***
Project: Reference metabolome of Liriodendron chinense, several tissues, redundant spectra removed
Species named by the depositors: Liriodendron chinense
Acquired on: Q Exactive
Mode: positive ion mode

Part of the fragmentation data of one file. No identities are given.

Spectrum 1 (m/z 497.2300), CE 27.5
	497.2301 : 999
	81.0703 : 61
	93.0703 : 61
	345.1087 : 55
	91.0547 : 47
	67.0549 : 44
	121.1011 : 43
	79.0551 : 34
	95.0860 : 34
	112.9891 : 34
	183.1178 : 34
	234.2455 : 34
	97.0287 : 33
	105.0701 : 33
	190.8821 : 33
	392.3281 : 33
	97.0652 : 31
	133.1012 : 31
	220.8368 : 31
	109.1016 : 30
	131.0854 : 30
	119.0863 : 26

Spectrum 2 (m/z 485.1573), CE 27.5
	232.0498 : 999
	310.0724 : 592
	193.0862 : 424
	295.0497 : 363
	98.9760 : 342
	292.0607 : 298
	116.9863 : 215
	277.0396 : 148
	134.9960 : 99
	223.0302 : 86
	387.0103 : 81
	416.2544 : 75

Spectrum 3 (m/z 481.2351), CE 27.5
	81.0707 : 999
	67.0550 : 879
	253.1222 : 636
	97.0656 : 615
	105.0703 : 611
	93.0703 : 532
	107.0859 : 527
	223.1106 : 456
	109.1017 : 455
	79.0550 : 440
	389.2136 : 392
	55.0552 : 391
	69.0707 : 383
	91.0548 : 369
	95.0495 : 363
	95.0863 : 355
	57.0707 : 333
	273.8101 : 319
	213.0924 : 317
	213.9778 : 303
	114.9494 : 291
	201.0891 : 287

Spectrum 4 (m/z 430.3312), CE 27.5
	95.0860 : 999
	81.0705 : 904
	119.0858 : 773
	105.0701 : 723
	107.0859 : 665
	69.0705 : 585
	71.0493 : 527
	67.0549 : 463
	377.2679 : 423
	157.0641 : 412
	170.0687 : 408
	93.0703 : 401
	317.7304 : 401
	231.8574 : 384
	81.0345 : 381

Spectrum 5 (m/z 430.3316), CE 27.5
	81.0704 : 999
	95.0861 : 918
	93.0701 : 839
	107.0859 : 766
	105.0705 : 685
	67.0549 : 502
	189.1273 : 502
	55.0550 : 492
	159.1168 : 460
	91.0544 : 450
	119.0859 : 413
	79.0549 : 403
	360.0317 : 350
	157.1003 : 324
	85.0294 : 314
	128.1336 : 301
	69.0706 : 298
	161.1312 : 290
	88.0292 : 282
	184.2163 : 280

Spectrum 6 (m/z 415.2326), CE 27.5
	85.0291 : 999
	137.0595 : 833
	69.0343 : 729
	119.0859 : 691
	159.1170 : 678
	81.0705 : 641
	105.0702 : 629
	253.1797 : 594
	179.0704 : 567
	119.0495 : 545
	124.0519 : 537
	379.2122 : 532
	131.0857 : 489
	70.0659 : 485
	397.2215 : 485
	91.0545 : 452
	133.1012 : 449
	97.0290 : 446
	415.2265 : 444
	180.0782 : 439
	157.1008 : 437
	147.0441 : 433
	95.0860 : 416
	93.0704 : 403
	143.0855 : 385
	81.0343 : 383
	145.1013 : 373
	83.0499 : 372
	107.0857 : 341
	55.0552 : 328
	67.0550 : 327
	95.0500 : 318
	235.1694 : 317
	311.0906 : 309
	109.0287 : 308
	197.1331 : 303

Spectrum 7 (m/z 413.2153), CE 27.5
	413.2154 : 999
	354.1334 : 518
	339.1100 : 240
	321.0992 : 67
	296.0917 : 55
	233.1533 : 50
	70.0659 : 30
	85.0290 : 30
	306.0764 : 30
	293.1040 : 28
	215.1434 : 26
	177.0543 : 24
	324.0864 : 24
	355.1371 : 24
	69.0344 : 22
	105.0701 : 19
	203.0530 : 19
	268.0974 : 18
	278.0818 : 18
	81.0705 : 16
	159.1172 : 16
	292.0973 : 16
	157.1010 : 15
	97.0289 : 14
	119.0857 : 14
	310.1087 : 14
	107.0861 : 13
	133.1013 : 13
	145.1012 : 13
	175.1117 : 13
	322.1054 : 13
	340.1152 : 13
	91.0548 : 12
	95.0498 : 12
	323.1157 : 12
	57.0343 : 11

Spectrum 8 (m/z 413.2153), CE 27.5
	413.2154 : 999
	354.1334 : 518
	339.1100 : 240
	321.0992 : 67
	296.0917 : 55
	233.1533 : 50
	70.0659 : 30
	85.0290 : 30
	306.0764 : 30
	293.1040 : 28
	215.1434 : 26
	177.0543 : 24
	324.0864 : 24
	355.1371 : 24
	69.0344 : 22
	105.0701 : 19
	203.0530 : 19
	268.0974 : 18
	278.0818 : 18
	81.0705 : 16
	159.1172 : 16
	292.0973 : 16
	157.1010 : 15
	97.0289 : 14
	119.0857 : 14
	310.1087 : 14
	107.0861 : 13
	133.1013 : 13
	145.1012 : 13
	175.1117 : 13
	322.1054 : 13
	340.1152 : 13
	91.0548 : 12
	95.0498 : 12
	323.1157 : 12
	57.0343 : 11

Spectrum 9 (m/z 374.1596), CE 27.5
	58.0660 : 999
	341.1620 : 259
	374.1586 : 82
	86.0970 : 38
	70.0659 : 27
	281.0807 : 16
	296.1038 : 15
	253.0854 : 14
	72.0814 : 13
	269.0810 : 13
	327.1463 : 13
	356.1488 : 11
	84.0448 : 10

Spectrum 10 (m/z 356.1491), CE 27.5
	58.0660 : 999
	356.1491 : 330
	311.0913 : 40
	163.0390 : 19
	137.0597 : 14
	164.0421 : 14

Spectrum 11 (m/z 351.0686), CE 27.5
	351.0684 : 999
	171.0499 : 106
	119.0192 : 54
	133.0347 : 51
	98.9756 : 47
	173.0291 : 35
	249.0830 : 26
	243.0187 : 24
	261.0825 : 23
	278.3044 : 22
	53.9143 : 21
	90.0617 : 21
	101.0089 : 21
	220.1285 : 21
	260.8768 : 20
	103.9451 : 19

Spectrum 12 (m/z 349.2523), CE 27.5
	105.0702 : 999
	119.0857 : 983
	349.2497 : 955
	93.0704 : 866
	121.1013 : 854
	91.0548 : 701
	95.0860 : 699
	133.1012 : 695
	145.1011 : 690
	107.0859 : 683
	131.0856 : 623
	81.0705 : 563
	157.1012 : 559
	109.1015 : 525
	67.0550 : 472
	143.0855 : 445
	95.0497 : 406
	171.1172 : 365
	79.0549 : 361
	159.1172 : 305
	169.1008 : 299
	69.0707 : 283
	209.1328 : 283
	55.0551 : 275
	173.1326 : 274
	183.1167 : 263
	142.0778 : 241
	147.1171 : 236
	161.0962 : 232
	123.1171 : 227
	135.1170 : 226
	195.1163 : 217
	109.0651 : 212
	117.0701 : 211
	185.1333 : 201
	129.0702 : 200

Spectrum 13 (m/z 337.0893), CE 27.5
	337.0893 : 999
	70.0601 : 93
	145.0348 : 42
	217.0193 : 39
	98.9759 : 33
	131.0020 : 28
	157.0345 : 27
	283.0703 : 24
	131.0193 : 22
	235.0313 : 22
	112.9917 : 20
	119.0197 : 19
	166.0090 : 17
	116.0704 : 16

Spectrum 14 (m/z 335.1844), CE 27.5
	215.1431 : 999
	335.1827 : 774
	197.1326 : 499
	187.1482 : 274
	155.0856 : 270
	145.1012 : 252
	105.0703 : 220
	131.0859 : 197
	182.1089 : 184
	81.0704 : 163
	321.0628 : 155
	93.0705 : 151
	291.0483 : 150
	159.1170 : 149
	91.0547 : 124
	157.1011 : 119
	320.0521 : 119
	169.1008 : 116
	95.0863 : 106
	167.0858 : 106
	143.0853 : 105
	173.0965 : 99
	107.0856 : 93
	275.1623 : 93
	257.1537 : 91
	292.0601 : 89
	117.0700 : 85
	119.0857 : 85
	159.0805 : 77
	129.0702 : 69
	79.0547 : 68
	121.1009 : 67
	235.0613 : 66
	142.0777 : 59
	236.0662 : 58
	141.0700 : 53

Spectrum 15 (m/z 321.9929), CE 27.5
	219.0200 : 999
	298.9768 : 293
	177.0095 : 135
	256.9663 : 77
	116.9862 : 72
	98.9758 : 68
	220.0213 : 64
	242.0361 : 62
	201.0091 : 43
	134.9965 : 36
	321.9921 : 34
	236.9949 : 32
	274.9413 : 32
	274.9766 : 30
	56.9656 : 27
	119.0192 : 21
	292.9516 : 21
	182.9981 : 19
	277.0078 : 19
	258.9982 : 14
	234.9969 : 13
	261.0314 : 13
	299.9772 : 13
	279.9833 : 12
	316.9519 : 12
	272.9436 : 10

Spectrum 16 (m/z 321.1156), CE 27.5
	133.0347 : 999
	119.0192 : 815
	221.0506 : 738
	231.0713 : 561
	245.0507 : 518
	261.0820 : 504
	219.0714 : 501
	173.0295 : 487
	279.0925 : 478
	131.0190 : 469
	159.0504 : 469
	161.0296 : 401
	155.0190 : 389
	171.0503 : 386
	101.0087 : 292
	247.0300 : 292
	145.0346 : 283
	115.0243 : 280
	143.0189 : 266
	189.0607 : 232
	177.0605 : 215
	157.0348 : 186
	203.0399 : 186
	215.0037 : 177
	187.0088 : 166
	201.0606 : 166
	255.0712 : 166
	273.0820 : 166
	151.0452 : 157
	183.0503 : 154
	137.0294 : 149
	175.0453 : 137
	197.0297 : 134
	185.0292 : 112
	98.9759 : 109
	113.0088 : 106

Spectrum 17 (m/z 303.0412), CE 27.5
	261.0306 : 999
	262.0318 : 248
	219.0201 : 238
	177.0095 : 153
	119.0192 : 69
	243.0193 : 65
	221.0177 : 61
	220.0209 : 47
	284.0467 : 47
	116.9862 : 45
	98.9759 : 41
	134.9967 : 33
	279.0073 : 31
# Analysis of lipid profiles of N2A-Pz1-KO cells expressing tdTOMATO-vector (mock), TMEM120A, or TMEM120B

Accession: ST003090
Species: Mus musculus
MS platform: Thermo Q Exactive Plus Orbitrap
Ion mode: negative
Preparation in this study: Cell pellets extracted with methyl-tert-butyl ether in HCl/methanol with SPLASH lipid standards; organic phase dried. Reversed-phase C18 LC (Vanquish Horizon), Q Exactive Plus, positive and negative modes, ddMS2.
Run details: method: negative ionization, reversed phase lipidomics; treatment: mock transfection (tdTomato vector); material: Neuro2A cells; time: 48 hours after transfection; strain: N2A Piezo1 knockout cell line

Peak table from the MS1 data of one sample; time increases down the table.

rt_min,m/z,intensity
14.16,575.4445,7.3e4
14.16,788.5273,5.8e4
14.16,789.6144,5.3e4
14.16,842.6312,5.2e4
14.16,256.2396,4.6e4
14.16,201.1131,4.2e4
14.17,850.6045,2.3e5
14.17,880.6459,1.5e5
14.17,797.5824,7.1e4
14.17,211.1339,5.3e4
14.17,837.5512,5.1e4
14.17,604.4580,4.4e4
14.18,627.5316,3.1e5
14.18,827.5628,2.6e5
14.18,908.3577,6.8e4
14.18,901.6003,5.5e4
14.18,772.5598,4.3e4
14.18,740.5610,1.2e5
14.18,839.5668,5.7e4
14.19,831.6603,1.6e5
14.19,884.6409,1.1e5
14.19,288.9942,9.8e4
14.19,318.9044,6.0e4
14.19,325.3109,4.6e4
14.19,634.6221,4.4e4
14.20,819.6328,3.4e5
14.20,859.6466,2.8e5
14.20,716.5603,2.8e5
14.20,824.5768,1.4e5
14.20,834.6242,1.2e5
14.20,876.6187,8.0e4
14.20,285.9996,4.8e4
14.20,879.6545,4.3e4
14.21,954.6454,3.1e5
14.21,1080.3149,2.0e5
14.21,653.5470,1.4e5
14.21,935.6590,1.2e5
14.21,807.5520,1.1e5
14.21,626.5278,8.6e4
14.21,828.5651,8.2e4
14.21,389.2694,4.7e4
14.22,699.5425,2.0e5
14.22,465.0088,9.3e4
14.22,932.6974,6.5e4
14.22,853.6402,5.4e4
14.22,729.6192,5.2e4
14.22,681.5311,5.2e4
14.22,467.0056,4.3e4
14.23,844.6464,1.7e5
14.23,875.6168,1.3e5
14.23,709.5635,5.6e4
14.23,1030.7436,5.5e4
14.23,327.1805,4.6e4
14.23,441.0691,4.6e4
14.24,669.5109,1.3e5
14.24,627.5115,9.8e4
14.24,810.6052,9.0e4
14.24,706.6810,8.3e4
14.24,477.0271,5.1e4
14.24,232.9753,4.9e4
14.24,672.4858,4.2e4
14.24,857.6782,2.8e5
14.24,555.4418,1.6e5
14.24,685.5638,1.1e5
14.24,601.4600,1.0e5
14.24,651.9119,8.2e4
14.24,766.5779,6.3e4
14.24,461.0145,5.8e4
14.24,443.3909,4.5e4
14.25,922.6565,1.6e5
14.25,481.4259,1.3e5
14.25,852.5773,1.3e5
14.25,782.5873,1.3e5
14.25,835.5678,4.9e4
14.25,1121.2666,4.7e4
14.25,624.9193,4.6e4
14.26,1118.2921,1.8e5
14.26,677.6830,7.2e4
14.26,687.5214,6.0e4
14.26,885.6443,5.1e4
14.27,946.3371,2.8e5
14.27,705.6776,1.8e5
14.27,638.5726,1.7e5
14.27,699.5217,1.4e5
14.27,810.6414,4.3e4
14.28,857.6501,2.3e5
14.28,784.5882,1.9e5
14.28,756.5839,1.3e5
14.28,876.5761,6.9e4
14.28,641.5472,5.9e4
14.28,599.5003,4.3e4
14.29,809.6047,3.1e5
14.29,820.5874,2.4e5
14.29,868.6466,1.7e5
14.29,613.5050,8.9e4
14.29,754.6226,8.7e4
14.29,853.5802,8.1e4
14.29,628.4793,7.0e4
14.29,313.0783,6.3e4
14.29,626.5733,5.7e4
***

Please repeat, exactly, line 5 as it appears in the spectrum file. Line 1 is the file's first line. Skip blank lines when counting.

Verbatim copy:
Part of the fragmentation data of one file. No identities are given.